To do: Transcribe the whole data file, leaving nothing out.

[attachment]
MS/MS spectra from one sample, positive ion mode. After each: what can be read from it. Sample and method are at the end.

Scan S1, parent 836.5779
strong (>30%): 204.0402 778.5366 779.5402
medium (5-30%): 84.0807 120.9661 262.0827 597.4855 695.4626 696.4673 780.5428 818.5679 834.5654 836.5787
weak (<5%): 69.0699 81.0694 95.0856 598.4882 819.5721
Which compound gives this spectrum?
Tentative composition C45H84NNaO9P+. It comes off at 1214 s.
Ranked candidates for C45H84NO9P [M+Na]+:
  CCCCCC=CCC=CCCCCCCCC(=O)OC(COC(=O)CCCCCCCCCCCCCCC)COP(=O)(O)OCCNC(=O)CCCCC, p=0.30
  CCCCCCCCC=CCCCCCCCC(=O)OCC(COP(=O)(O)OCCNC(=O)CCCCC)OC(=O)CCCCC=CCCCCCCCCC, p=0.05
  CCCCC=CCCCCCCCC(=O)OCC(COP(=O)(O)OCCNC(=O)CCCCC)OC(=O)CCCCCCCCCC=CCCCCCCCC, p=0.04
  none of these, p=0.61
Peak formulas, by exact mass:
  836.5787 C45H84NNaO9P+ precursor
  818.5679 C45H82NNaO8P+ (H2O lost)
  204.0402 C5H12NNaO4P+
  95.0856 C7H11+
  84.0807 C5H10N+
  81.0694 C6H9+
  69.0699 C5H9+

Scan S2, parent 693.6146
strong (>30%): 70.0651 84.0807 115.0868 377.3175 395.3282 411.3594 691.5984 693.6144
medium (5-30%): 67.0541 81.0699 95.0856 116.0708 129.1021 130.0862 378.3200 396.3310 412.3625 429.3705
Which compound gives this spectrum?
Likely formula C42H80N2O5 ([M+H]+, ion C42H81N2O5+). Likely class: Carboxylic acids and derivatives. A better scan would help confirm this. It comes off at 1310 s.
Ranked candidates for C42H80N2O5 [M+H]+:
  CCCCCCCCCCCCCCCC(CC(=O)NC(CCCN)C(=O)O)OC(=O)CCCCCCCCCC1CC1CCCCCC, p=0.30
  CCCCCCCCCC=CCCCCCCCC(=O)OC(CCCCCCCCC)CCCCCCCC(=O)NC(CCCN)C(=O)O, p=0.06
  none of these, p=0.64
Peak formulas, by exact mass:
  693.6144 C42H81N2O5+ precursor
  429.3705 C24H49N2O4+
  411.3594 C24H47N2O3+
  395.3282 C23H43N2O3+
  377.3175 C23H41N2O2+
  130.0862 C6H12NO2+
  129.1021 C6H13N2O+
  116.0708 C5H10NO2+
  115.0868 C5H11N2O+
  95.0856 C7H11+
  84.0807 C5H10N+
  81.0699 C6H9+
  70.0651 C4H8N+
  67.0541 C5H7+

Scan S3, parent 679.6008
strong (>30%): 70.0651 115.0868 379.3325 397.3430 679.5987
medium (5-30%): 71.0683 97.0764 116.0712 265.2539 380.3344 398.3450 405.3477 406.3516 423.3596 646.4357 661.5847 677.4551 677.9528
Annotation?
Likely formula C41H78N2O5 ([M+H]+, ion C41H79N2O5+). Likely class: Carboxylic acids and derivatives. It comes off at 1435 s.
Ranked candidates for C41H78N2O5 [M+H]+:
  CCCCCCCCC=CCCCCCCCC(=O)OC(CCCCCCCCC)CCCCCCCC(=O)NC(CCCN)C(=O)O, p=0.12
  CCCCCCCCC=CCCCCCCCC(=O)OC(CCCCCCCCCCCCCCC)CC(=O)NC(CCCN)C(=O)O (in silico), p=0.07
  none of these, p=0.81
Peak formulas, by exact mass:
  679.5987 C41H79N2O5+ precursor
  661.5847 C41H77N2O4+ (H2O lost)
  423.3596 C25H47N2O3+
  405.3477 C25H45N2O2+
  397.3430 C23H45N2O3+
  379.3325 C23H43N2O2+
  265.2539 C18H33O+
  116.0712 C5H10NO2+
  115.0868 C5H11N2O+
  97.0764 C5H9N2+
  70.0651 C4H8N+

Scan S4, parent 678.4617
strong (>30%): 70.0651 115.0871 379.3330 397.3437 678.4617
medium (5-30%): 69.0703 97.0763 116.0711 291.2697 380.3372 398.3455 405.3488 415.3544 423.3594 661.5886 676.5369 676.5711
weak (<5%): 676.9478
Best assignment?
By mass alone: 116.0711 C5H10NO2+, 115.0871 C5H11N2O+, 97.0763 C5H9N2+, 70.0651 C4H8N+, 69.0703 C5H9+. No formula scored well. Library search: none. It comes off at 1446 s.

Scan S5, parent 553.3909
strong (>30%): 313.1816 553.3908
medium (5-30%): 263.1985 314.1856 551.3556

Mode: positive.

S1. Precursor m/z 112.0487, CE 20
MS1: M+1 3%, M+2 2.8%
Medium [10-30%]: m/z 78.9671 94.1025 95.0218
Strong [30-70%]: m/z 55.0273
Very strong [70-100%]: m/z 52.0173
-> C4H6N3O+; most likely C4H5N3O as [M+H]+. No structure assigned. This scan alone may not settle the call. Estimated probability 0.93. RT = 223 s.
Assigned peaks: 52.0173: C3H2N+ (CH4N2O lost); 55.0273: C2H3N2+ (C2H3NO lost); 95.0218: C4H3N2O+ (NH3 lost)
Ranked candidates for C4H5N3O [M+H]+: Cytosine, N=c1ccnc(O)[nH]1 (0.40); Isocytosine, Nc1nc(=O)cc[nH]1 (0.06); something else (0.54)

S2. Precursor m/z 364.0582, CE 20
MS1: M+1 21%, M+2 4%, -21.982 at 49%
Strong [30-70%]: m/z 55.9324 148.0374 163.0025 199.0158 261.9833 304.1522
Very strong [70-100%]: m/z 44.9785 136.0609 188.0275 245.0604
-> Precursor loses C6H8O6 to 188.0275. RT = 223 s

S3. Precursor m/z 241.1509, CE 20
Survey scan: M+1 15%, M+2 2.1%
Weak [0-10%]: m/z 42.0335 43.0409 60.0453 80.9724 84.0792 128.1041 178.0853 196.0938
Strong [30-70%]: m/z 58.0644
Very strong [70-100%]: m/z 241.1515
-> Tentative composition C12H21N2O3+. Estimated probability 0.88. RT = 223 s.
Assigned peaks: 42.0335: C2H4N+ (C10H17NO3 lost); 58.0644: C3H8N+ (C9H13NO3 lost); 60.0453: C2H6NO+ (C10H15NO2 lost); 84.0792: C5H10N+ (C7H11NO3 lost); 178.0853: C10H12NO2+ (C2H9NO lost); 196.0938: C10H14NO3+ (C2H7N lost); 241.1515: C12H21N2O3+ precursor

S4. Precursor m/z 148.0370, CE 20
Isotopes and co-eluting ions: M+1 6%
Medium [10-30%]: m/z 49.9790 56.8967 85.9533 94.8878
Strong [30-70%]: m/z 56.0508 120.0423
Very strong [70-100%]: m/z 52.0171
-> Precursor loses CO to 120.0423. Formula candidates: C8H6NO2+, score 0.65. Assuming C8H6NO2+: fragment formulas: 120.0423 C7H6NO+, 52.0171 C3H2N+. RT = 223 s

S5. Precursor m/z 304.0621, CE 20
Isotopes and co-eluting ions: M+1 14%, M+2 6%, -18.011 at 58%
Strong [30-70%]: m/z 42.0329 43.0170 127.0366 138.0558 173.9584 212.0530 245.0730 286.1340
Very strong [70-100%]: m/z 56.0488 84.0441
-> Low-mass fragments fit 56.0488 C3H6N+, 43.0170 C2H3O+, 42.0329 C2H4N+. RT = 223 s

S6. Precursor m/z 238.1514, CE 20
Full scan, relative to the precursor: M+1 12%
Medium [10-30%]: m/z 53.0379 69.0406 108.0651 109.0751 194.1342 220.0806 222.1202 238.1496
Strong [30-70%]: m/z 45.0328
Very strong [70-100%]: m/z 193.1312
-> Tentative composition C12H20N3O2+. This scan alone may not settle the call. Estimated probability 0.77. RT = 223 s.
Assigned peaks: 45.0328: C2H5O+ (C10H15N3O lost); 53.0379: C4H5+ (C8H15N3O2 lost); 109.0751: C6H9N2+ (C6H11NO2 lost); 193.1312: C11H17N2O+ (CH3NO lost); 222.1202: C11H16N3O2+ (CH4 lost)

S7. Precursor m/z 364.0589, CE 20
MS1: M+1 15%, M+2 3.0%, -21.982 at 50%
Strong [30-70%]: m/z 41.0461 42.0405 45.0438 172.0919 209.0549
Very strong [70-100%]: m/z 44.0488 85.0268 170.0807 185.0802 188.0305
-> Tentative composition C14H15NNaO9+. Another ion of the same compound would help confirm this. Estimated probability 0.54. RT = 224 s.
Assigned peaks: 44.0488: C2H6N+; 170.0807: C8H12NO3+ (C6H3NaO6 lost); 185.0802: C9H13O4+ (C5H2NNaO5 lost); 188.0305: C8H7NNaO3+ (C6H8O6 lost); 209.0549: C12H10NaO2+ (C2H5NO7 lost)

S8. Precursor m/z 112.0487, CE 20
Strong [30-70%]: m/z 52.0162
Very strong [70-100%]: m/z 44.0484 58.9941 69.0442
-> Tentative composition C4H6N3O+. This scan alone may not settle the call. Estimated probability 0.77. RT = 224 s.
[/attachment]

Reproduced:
MS/MS spectra from one sample, positive ion mode. After each: what can be read from it. Sample and method are at the end.

Scan S1, parent 836.5779
strong (>30%): 204.0402 778.5366 779.5402
medium (5-30%): 84.0807 120.9661 262.0827 597.4855 695.4626 696.4673 780.5428 818.5679 834.5654 836.5787
weak (<5%): 69.0699 81.0694 95.0856 598.4882 819.5721
Which compound gives this spectrum?
Tentative composition C45H84NNaO9P+. It comes off at 1214 s.
Ranked candidates for C45H84NO9P [M+Na]+:
  CCCCCC=CCC=CCCCCCCCC(=O)OC(COC(=O)CCCCCCCCCCCCCCC)COP(=O)(O)OCCNC(=O)CCCCC, p=0.30
  CCCCCCCCC=CCCCCCCCC(=O)OCC(COP(=O)(O)OCCNC(=O)CCCCC)OC(=O)CCCCC=CCCCCCCCCC, p=0.05
  CCCCC=CCCCCCCCC(=O)OCC(COP(=O)(O)OCCNC(=O)CCCCC)OC(=O)CCCCCCCCCC=CCCCCCCCC, p=0.04
  none of these, p=0.61
Peak formulas, by exact mass:
  836.5787 C45H84NNaO9P+ precursor
  818.5679 C45H82NNaO8P+ (H2O lost)
  204.0402 C5H12NNaO4P+
  95.0856 C7H11+
  84.0807 C5H10N+
  81.0694 C6H9+
  69.0699 C5H9+

Scan S2, parent 693.6146
strong (>30%): 70.0651 84.0807 115.0868 377.3175 395.3282 411.3594 691.5984 693.6144
medium (5-30%): 67.0541 81.0699 95.0856 116.0708 129.1021 130.0862 378.3200 396.3310 412.3625 429.3705
Which compound gives this spectrum?
Likely formula C42H80N2O5 ([M+H]+, ion C42H81N2O5+). Likely class: Carboxylic acids and derivatives. A better scan would help confirm this. It comes off at 1310 s.
Ranked candidates for C42H80N2O5 [M+H]+:
  CCCCCCCCCCCCCCCC(CC(=O)NC(CCCN)C(=O)O)OC(=O)CCCCCCCCCC1CC1CCCCCC, p=0.30
  CCCCCCCCCC=CCCCCCCCC(=O)OC(CCCCCCCCC)CCCCCCCC(=O)NC(CCCN)C(=O)O, p=0.06
  none of these, p=0.64
Peak formulas, by exact mass:
  693.6144 C42H81N2O5+ precursor
  429.3705 C24H49N2O4+
  411.3594 C24H47N2O3+
  395.3282 C23H43N2O3+
  377.3175 C23H41N2O2+
  130.0862 C6H12NO2+
  129.1021 C6H13N2O+
  116.0708 C5H10NO2+
  115.0868 C5H11N2O+
  95.0856 C7H11+
  84.0807 C5H10N+
  81.0699 C6H9+
  70.0651 C4H8N+
  67.0541 C5H7+

Scan S3, parent 679.6008
strong (>30%): 70.0651 115.0868 379.3325 397.3430 679.5987
medium (5-30%): 71.0683 97.0764 116.0712 265.2539 380.3344 398.3450 405.3477 406.3516 423.3596 646.4357 661.5847 677.4551 677.9528
Annotation?
Likely formula C41H78N2O5 ([M+H]+, ion C41H79N2O5+). Likely class: Carboxylic acids and derivatives. It comes off at 1435 s.
Ranked candidates for C41H78N2O5 [M+H]+:
  CCCCCCCCC=CCCCCCCCC(=O)OC(CCCCCCCCC)CCCCCCCC(=O)NC(CCCN)C(=O)O, p=0.12
  CCCCCCCCC=CCCCCCCCC(=O)OC(CCCCCCCCCCCCCCC)CC(=O)NC(CCCN)C(=O)O (in silico), p=0.07
  none of these, p=0.81
Peak formulas, by exact mass:
  679.5987 C41H79N2O5+ precursor
  661.5847 C41H77N2O4+ (H2O lost)
  423.3596 C25H47N2O3+
  405.3477 C25H45N2O2+
  397.3430 C23H45N2O3+
  379.3325 C23H43N2O2+
  265.2539 C18H33O+
  116.0712 C5H10NO2+
  115.0868 C5H11N2O+
  97.0764 C5H9N2+
  70.0651 C4H8N+

Scan S4, parent 678.4617
strong (>30%): 70.0651 115.0871 379.3330 397.3437 678.4617
medium (5-30%): 69.0703 97.0763 116.0711 291.2697 380.3372 398.3455 405.3488 415.3544 423.3594 661.5886 676.5369 676.5711
weak (<5%): 676.9478
Best assignment?
By mass alone: 116.0711 C5H10NO2+, 115.0871 C5H11N2O+, 97.0763 C5H9N2+, 70.0651 C4H8N+, 69.0703 C5H9+. No formula scored well. Library search: none. It comes off at 1446 s.

Scan S5, parent 553.3909
strong (>30%): 313.1816 553.3908
medium (5-30%): 263.1985 314.1856 551.3556

Mode: positive.

S1. Precursor m/z 112.0487, CE 20
MS1: M+1 3%, M+2 2.8%
Medium [10-30%]: m/z 78.9671 94.1025 95.0218
Strong [30-70%]: m/z 55.0273
Very strong [70-100%]: m/z 52.0173
-> C4H6N3O+; most likely C4H5N3O as [M+H]+. No structure assigned. This scan alone may not settle the call. Estimated probability 0.93. RT = 223 s.
Assigned peaks: 52.0173: C3H2N+ (CH4N2O lost); 55.0273: C2H3N2+ (C2H3NO lost); 95.0218: C4H3N2O+ (NH3 lost)
Ranked candidates for C4H5N3O [M+H]+: Cytosine, N=c1ccnc(O)[nH]1 (0.40); Isocytosine, Nc1nc(=O)cc[nH]1 (0.06); something else (0.54)

S2. Precursor m/z 364.0582, CE 20
MS1: M+1 21%, M+2 4%, -21.982 at 49%
Strong [30-70%]: m/z 55.9324 148.0374 163.0025 199.0158 261.9833 304.1522
Very strong [70-100%]: m/z 44.9785 136.0609 188.0275 245.0604
-> Precursor loses C6H8O6 to 188.0275. RT = 223 s

S3. Precursor m/z 241.1509, CE 20
Survey scan: M+1 15%, M+2 2.1%
Weak [0-10%]: m/z 42.0335 43.0409 60.0453 80.9724 84.0792 128.1041 178.0853 196.0938
Strong [30-70%]: m/z 58.0644
Very strong [70-100%]: m/z 241.1515
-> Tentative composition C12H21N2O3+. Estimated probability 0.88. RT = 223 s.
Assigned peaks: 42.0335: C2H4N+ (C10H17NO3 lost); 58.0644: C3H8N+ (C9H13NO3 lost); 60.0453: C2H6NO+ (C10H15NO2 lost); 84.0792: C5H10N+ (C7H11NO3 lost); 178.0853: C10H12NO2+ (C2H9NO lost); 196.0938: C10H14NO3+ (C2H7N lost); 241.1515: C12H21N2O3+ precursor

S4. Precursor m/z 148.0370, CE 20
Isotopes and co-eluting ions: M+1 6%
Medium [10-30%]: m/z 49.9790 56.8967 85.9533 94.8878
Strong [30-70%]: m/z 56.0508 120.0423
Very strong [70-100%]: m/z 52.0171
-> Precursor loses CO to 120.0423. Formula candidates: C8H6NO2+, score 0.65. Assuming C8H6NO2+: fragment formulas: 120.0423 C7H6NO+, 52.0171 C3H2N+. RT = 223 s

S5. Precursor m/z 304.0621, CE 20
Isotopes and co-eluting ions: M+1 14%, M+2 6%, -18.011 at 58%
Strong [30-70%]: m/z 42.0329 43.0170 127.0366 138.0558 173.9584 212.0530 245.0730 286.1340
Very strong [70-100%]: m/z 56.0488 84.0441
-> Low-mass fragments fit 56.0488 C3H6N+, 43.0170 C2H3O+, 42.0329 C2H4N+. RT = 223 s

S6. Precursor m/z 238.1514, CE 20
Full scan, relative to the precursor: M+1 12%
Medium [10-30%]: m/z 53.0379 69.0406 108.0651 109.0751 194.1342 220.0806 222.1202 238.1496
Strong [30-70%]: m/z 45.0328
Very strong [70-100%]: m/z 193.1312
-> Tentative composition C12H20N3O2+. This scan alone may not settle the call. Estimated probability 0.77. RT = 223 s.
Assigned peaks: 45.0328: C2H5O+ (C10H15N3O lost); 53.0379: C4H5+ (C8H15N3O2 lost); 109.0751: C6H9N2+ (C6H11NO2 lost); 193.1312: C11H17N2O+ (CH3NO lost); 222.1202: C11H16N3O2+ (CH4 lost)

S7. Precursor m/z 364.0589, CE 20
MS1: M+1 15%, M+2 3.0%, -21.982 at 50%
Strong [30-70%]: m/z 41.0461 42.0405 45.0438 172.0919 209.0549
Very strong [70-100%]: m/z 44.0488 85.0268 170.0807 185.0802 188.0305
-> Tentative composition C14H15NNaO9+. Another ion of the same compound would help confirm this. Estimated probability 0.54. RT = 224 s.
Assigned peaks: 44.0488: C2H6N+; 170.0807: C8H12NO3+ (C6H3NaO6 lost); 185.0802: C9H13O4+ (C5H2NNaO5 lost); 188.0305: C8H7NNaO3+ (C6H8O6 lost); 209.0549: C12H10NaO2+ (C2H5NO7 lost)

S8. Precursor m/z 112.0487, CE 20
Strong [30-70%]: m/z 52.0162
Very strong [70-100%]: m/z 44.0484 58.9941 69.0442
-> Tentative composition C4H6N3O+. This scan alone may not settle the call. Estimated probability 0.77. RT = 224 s.